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16.10.2017 Advertising : Food & Drink : Retail

In today’s daily digest: the meaning behind the term ‘cage-free’, luxury platform offers personalised space, zine explores disenfranchisement and more.

1. Nissan enables car owners to sell energy back to the grid

Nissan and OVO, UK Nissan and OVO, UK

UK – Nissan has partnered with energy company OVO to enable electric car owners to sell surplus energy back to the grid. Owners of the brand’s Nissan Leaf model will be able to sign up to the scheme, which involves installing a charger capable of managing battery energy in their car, from 2018.

During off-peak hours, when demand for electricity is low, the charger fills up the car’s battery, enabling owners to sell surplus energy or use it to power a home when demand is high. LS:N Global first reported on this concept in 2016, which highlights how consumers can profit from the growth of the sharing economy. Watch our interview with Gareth Dunsmore, electric vehicle divisional general manager at Nissan Europe, for more.

2. Vital Farms calls out misleading ‘cage-free’ label

Bullsh*t Free Eggs by Vital Farms

Austin – Pasture-raised egg and butter company Vital Farms has launched Bullsh*t Free Eggs, an ad campaign featuring Vital Farms farmer Stuart Dill and chef Bryan Caswell, who explain the difference between pasture-raised and cage-free chickens.

Contrary to popular belief, ‘cage-free’ does not mean free range. Cage-free birds are raised in giant, enclosed warehouse barns, and have around one square foot of space in which to roam, something 92% of consumers are unaware of, according to the brand. In comparison, each Vital Farms chicken is allowed to roam outside across 108 square feet of pasture.

Brands are tapping into Anti-Authenticity Marketing to create narratives that forgo buzzwords in favour of more honest communications.

3. Chinese e-commerce giant JD.com launches luxury platform

China – JD.com has launched Toplife, a new luxury platform that enables participating brands to personalise their online retail offer to match the aesthetic and service presented in their bricks-and-mortar stores. Brands that sign up to the platform gain access to the mega-system’s extensive logistics network, which includes ‘white-glove’ delivery service JD Luxury Express.

‘Luxury brands understand that the entire retail game in China is online, but they have been late to enter,’ Xia Ding, president of JD.com’s fashion division, told Vogue. ‘They have been waiting for a luxury-branded website that can give the full experience of going into their offline stores.’

China is expected to have the highest number of affluent households in the world by 2021, according to McKinsey, and brands such as JD.com and Alibaba are recognising the need to expand into the luxury market. For more on the future of luxury, purchase our Luxury Futures Report here.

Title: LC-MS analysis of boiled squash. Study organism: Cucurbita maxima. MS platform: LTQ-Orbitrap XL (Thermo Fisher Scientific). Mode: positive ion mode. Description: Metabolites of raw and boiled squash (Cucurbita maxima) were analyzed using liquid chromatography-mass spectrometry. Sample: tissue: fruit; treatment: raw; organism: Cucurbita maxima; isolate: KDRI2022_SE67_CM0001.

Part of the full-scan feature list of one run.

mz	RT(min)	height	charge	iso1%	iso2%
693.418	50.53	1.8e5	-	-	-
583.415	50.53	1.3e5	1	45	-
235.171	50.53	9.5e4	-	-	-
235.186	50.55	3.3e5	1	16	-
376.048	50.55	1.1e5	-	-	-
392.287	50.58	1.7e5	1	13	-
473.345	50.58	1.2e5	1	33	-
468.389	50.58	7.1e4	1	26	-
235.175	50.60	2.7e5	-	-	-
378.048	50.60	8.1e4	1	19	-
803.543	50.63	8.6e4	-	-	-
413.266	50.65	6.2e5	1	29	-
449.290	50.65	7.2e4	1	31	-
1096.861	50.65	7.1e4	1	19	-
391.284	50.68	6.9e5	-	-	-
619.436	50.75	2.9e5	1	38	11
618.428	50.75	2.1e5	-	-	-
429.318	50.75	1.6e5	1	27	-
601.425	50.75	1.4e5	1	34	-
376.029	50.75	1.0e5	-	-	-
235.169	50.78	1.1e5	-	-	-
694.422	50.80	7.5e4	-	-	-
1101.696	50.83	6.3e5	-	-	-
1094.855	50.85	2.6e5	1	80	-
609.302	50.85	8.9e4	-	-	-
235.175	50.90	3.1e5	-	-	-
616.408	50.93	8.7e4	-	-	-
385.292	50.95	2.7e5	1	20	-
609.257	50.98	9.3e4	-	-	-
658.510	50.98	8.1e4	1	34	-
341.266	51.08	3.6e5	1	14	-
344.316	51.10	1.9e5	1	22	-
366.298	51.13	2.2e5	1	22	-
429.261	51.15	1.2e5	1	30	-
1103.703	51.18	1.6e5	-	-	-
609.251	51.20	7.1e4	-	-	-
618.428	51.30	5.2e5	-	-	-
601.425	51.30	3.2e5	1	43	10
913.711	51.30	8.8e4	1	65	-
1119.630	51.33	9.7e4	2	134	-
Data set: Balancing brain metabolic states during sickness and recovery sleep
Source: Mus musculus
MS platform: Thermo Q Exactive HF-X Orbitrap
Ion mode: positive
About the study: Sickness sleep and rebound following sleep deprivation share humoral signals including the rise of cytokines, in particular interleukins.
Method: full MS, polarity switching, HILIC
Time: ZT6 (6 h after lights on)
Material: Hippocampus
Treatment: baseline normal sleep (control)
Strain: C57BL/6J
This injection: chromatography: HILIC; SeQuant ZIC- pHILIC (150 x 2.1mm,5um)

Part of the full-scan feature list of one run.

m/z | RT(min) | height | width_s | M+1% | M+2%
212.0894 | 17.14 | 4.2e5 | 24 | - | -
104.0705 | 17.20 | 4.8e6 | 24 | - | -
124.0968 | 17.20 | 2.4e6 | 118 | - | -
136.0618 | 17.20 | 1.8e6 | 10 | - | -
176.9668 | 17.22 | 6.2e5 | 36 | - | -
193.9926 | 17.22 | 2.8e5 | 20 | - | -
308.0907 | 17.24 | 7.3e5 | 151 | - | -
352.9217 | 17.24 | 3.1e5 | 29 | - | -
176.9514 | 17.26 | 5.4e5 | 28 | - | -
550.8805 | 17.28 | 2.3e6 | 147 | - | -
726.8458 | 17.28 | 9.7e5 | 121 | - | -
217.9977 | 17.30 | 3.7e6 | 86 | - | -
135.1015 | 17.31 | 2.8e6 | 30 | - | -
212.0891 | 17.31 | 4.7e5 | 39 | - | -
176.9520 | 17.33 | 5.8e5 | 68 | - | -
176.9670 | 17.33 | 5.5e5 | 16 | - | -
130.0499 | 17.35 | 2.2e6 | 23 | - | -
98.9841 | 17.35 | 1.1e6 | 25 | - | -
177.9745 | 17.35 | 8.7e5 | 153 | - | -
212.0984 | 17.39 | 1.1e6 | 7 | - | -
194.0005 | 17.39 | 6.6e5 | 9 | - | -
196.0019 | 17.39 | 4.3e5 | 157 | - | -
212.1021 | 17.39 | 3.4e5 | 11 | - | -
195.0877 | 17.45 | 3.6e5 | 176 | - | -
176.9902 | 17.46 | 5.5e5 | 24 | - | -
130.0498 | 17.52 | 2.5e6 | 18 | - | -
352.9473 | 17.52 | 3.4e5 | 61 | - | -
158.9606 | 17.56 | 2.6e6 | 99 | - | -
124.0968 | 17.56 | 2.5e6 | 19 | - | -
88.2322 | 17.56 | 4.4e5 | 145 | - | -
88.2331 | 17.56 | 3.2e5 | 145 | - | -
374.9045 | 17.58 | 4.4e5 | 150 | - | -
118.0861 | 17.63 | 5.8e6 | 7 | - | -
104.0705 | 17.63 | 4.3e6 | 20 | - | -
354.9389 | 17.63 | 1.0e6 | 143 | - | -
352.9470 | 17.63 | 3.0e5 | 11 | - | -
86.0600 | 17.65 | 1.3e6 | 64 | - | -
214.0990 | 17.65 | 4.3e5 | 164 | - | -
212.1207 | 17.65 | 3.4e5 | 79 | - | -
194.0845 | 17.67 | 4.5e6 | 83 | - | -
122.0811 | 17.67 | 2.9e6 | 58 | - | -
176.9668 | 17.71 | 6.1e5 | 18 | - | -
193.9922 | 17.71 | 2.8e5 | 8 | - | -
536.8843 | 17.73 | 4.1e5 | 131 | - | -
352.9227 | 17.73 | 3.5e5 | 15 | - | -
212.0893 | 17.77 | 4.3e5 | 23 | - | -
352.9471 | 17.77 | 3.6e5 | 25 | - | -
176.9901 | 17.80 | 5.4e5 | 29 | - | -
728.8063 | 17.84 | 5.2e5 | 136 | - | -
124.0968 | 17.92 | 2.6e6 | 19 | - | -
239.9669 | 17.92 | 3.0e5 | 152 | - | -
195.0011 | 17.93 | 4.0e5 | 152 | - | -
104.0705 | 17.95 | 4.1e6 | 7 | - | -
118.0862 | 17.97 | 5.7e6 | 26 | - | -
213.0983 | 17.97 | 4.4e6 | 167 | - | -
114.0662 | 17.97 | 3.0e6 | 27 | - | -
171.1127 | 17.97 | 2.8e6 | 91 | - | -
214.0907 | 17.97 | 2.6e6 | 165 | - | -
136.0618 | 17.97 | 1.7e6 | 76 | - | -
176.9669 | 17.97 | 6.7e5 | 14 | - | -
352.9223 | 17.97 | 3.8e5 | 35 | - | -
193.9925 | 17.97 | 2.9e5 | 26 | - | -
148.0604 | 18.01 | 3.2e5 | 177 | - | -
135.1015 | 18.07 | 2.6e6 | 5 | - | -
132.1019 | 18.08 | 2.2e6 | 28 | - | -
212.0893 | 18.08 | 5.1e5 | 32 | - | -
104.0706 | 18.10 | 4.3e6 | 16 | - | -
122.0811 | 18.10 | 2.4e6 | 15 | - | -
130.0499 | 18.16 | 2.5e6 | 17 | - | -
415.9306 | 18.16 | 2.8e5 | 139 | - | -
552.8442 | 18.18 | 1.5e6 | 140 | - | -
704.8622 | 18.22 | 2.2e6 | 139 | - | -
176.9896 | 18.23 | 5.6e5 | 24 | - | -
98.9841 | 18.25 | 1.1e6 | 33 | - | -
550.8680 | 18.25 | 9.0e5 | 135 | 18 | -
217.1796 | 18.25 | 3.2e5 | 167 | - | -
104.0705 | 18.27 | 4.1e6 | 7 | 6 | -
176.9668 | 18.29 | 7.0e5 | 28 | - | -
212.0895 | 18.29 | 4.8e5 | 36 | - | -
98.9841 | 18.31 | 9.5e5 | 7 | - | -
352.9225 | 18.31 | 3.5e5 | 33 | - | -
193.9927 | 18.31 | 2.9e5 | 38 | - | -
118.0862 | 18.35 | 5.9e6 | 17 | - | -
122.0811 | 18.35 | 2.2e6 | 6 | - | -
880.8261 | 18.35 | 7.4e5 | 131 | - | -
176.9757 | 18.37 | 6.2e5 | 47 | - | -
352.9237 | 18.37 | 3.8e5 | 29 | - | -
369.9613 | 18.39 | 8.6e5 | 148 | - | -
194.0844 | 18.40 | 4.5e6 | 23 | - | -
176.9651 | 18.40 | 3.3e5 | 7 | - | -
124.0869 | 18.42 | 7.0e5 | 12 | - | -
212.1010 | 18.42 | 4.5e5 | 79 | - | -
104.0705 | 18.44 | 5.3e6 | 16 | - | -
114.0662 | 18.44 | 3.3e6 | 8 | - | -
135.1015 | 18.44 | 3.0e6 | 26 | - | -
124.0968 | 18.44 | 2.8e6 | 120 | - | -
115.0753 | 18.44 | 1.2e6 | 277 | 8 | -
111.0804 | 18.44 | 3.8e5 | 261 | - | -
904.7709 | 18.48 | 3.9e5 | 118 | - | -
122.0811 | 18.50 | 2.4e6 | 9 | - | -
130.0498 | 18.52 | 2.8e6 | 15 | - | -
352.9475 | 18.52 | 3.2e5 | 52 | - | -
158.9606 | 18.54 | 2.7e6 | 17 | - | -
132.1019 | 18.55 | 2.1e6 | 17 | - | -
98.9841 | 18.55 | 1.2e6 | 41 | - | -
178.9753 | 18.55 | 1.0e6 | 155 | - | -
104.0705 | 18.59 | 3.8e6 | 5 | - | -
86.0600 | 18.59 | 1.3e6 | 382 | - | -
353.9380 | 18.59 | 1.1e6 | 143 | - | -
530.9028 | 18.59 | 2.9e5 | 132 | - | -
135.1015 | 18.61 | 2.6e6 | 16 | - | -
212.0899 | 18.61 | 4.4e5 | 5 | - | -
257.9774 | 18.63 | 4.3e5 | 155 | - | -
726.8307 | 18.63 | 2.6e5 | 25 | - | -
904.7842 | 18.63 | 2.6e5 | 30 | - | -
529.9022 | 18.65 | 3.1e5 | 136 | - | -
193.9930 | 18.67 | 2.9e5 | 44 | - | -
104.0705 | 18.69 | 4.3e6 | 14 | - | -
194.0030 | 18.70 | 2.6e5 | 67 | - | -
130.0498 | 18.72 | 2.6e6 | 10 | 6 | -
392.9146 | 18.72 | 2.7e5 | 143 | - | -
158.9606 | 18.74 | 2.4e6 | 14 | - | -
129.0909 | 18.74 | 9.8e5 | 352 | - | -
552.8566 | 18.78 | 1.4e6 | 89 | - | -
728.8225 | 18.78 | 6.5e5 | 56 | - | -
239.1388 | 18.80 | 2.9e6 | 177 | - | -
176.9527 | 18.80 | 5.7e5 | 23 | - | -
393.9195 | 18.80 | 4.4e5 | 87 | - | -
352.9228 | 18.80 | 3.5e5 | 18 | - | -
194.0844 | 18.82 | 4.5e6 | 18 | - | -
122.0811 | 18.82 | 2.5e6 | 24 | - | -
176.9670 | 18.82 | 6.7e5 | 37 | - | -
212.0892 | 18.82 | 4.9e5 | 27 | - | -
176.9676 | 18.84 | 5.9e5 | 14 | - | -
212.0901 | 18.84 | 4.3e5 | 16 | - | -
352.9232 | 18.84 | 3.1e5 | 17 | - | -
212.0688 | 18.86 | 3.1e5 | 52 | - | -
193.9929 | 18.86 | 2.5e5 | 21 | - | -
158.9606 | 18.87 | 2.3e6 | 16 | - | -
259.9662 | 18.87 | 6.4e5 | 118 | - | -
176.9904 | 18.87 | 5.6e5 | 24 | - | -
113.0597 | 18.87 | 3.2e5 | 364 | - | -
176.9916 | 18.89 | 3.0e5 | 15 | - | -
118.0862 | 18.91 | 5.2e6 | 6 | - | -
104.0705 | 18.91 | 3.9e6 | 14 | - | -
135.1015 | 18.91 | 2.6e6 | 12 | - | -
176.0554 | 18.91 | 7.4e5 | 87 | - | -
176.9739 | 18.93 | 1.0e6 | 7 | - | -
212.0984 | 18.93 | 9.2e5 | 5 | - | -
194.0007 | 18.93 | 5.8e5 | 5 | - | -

Toplife by JD.com, China Toplife by JD.com, China

4. Failed States is a zine borne out of a sense of frustration

Failed States by Jamie Atherton, London Failed States by Jamie Atherton, London
Failed States by Jamie Atherton, London Failed States by Jamie Atherton, London
Failed States by Jamie Atherton, London Failed States by Jamie Atherton, London

London – Created by Jamie Atherton, manager of independent magazine store magCulture, Failed States explores the turbulent global political climate and feelings of distrust, disconnection and disenfranchisement.

The first issue, which focuses on the theme ‘island’, features anecdotes, historical essays, pornography and cartography related to the islands surrounding countries such as Iceland, Japan and the US, and more abstract takes on the theme, such as articles about traffic islands. The zine will be published bi-annually and each issue will focus on a word describing ‘a state of terrain considered to possess qualities of amorphousness, wildness, instability, collapse, liminality, peripherality and/or delineation’.

5. Brands failing to engage young Middle Eastern affluents

A study by YouGov shows that brands are failing to identify the needs and desires of young, wealthy consumers in the Middle East and North Africa. There is a need for companies to connect with thought-leaders such as Jameela Elfaki and Sunayah Arsha, who co-founded Azeema magazine to tackle the misrepresentation of women from the region in the fashion and advertising industries, to ensure they are successful in these markets. Read the full interview here.

6. Thought-starter: Are sports fans the next luxury consumer?

Long overlooked by the luxury market, premium brands are slowly recognising that there is a significant minority of wealthy mainstream sports fans, explains senior journalist Peter Maxwell.

Recent changes in stadium design across popular sports such as football and American football hint at the evolving fan make-up at popular sporting events.

In the Premier League, Manchester City's current and Tottenham Hotspur’s forthcoming stadiums feature special clubs that give patrons unrivalled access to players, with membership for the Manchester City club costing up to £15,000 ($19,860, €16,740) a season. In the US, National Football League (NFL) teams and players are working with brands such as Aston Martin, which is set to open a branded hospitality suite in the Miami Dolphins stadium in 2021, while new travel start-ups are addressing the pain points of time-poor, sports-mad luxurians.

Despite this increased effort by sports clubs to appeal to more affluent clientele, few established luxury marques have secured major sponsorship deals. As such, the market remains relatively untapped.

Read the full Luxury Sports Fan market here.

Tottenham Hotspur stadium proposal Tottenham Hotspur stadium proposal